Professor of World Politics, Stephen Chan, said yesterday that the position of chairperson of Zec was pivotal, and required an appointment of the highest calibre and integrity.
“The international community will be looking to the elections as the clinching signal that Zimbabwe is climbing its way upwards to probity and transparency.
“If Zimbabwe wants to rejoin the Commonwealth and attract wider investment, there will have to be a Commonwealth Observer Group and, ideally, a European Observer Group, and they will scrutinise the Zec and its chair with attention to minute detail.
“The shortcomings of observer groups were exposed in Kenya, so they will arrive in Zimbabwe having upped their own game,” Chan told the Daily News On Sunday.
The country’s main opposition party, the MDC, said while it welcomed Makarau’s resignation, its suddenness was both a surprise and a concern.
“Rita Makarau’s resignation opens a can of worms. Why is she resigning just a few months before Election 2018?
“Has she been forced to resign? Was she pushing a factional agenda during her term of office as ZEC chairperson? Is she really her own person?” MDC spokesperson Obert Gutu queried.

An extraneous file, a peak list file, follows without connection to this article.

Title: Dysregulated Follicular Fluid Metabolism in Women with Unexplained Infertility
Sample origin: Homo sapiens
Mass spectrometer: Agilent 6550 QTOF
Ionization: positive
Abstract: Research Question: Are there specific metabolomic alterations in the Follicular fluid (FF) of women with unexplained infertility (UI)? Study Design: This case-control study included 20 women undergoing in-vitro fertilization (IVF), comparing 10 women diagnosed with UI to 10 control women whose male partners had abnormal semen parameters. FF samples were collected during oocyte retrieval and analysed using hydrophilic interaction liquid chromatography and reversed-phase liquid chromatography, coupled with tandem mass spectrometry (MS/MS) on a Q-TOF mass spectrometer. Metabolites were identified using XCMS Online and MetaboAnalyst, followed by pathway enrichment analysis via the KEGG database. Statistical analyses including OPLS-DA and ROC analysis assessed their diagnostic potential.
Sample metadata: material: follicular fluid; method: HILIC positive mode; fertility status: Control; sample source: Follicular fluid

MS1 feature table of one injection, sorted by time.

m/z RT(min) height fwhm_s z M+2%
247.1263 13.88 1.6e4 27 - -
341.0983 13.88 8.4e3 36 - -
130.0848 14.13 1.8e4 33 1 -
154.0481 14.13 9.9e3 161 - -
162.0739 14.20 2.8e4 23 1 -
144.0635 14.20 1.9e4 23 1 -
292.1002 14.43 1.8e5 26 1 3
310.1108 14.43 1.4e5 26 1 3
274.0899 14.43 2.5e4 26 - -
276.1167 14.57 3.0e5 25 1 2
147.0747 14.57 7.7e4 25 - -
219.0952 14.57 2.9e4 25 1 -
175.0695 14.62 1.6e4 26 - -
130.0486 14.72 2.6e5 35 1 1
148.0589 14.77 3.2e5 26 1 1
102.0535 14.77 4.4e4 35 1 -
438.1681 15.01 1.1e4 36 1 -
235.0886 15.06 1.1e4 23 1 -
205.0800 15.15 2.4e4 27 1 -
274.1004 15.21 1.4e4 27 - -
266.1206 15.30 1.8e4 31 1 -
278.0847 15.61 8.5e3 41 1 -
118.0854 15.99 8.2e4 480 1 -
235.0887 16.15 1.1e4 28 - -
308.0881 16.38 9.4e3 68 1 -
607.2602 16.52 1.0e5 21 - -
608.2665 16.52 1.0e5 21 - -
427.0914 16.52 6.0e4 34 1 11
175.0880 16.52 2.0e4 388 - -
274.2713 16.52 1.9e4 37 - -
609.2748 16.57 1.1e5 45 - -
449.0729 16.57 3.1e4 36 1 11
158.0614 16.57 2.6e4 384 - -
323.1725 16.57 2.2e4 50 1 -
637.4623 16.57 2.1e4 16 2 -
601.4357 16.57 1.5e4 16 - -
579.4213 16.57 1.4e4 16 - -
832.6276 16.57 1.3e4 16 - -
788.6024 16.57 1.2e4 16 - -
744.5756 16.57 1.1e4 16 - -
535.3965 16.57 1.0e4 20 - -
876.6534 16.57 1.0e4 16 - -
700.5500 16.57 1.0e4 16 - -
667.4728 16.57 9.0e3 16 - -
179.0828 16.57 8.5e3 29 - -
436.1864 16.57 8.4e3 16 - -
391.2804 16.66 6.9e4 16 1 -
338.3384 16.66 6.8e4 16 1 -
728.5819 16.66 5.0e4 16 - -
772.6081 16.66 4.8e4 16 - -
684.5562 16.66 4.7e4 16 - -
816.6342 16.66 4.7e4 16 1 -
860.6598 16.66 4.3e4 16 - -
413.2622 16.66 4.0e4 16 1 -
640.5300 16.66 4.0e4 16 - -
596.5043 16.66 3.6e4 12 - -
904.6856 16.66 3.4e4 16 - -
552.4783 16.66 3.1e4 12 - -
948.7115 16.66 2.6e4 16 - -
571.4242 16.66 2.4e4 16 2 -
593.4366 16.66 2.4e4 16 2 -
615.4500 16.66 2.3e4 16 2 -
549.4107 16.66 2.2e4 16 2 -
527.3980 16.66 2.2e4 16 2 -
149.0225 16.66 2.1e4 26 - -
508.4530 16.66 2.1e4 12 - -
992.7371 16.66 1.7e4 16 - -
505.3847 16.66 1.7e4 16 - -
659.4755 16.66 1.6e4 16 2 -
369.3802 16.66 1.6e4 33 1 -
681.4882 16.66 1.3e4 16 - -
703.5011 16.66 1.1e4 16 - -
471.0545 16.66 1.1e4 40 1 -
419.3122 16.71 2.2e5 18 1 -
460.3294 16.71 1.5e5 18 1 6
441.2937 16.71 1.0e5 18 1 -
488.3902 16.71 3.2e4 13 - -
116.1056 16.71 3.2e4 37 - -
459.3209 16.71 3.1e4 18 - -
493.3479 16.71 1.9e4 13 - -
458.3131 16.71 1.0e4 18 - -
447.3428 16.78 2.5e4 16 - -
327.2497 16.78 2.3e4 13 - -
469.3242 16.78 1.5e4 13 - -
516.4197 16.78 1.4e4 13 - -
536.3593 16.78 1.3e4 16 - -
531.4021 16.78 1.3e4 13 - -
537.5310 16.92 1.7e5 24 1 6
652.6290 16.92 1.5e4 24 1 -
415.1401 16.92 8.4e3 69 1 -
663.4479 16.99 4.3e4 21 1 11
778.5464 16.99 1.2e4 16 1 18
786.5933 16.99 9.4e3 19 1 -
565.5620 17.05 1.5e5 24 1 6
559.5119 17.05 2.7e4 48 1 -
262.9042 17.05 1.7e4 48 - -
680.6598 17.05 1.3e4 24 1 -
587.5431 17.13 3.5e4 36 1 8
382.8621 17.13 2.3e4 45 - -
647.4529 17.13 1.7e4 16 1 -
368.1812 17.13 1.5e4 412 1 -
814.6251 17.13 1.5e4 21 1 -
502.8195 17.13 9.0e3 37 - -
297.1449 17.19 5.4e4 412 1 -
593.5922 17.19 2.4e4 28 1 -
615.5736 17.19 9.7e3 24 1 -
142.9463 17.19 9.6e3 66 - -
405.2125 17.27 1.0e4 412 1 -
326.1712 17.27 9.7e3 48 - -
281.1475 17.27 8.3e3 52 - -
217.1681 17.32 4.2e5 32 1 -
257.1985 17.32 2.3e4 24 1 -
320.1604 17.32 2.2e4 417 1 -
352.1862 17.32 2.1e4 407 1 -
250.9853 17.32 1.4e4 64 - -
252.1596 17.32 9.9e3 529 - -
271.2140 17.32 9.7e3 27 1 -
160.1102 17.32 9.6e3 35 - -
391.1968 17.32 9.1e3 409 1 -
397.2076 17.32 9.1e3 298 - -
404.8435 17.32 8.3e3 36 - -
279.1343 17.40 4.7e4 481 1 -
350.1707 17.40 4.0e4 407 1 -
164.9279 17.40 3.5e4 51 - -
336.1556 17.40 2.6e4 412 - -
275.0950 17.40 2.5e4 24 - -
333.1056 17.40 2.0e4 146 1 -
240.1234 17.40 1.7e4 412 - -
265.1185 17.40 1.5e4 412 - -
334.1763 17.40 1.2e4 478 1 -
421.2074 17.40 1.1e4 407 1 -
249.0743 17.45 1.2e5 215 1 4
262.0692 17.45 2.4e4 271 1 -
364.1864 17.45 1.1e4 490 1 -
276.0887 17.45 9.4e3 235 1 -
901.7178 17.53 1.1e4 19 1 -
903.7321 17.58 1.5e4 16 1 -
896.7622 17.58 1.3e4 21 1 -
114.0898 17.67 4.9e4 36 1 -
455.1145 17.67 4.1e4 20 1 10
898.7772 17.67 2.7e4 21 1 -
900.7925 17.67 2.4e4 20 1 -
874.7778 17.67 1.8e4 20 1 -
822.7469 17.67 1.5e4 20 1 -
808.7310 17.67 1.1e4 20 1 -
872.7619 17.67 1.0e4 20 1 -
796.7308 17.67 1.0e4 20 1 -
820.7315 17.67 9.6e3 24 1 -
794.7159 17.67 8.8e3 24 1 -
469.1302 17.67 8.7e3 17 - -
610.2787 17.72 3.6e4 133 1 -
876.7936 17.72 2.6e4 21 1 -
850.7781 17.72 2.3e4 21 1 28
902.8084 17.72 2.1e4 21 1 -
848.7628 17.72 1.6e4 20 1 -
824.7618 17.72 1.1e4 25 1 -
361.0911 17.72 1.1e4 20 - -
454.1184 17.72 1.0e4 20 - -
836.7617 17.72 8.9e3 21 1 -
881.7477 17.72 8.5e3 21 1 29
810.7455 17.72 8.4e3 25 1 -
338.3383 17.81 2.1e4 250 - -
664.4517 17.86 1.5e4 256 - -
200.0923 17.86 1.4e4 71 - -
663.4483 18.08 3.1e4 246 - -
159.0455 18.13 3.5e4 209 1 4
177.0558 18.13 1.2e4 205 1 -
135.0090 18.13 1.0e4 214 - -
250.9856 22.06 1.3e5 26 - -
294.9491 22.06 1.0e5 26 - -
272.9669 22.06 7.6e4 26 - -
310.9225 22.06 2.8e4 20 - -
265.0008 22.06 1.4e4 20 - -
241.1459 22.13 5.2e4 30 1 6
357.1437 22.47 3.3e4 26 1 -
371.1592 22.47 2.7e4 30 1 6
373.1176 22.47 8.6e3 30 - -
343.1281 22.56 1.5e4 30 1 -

Makarau’s resignation came as Zec, as well as local election observer groups, are intensifying their efforts to have millions of prospective voters register in the ongoing biometric voter registration (BVR) exercise, which is now approaching its final phase.
Zimbabwe is using the BVR system for registration for next year’s elections for the first time.
Zec is targeting seven million voters for the current BVR registration exercise — ahead of the much-awaited 2018 polls, which could see Mnangagwa facing a grand coalition of opposition parties in that plebiscite.
The opposition and civic groups have also been agitating for sweeping electoral reforms ahead of the crunch elections which they say must be held in an environment which doesn’t promote disputes like what happened during the 2008 and 2013 polls.
In the hotly-disputed 2008 elections, opposition leader Morgan Tsvangirai beat former president Robert Mugabe hands down.
However, the results of those polls were withheld for six long weeks by stunned authorities, amid widespread allegations of ballot tampering and fraud which were later revealed by former bigwigs of the ruling party.
Mugabe’s defeat was widely blamed on an internal rebellion which was said to have been led by officials loyal to former vice president Joice Mujuru and her late husband Solomon — a plot that came to be known as Bhora Musango.
In the ensuing sham presidential run-off, which authorities claimed was needed to determine the winner, Zanu PF apparatchiks engaged in a murderous orgy of violence in which hundreds of Tsvangirai’s supporters were killed in cold blood, forcing the former prime minister in the inclusive government to withdraw from the discredited race altogether.
Mugabe went on to stand in a widely-condemned one-man race in which he declared himself the winner.
However, Sadc and the rest of the international community would have none of it, forcing the nonagenarian to share power with Tsvangirai for five years, to prevent the country from imploding completely. DailyNews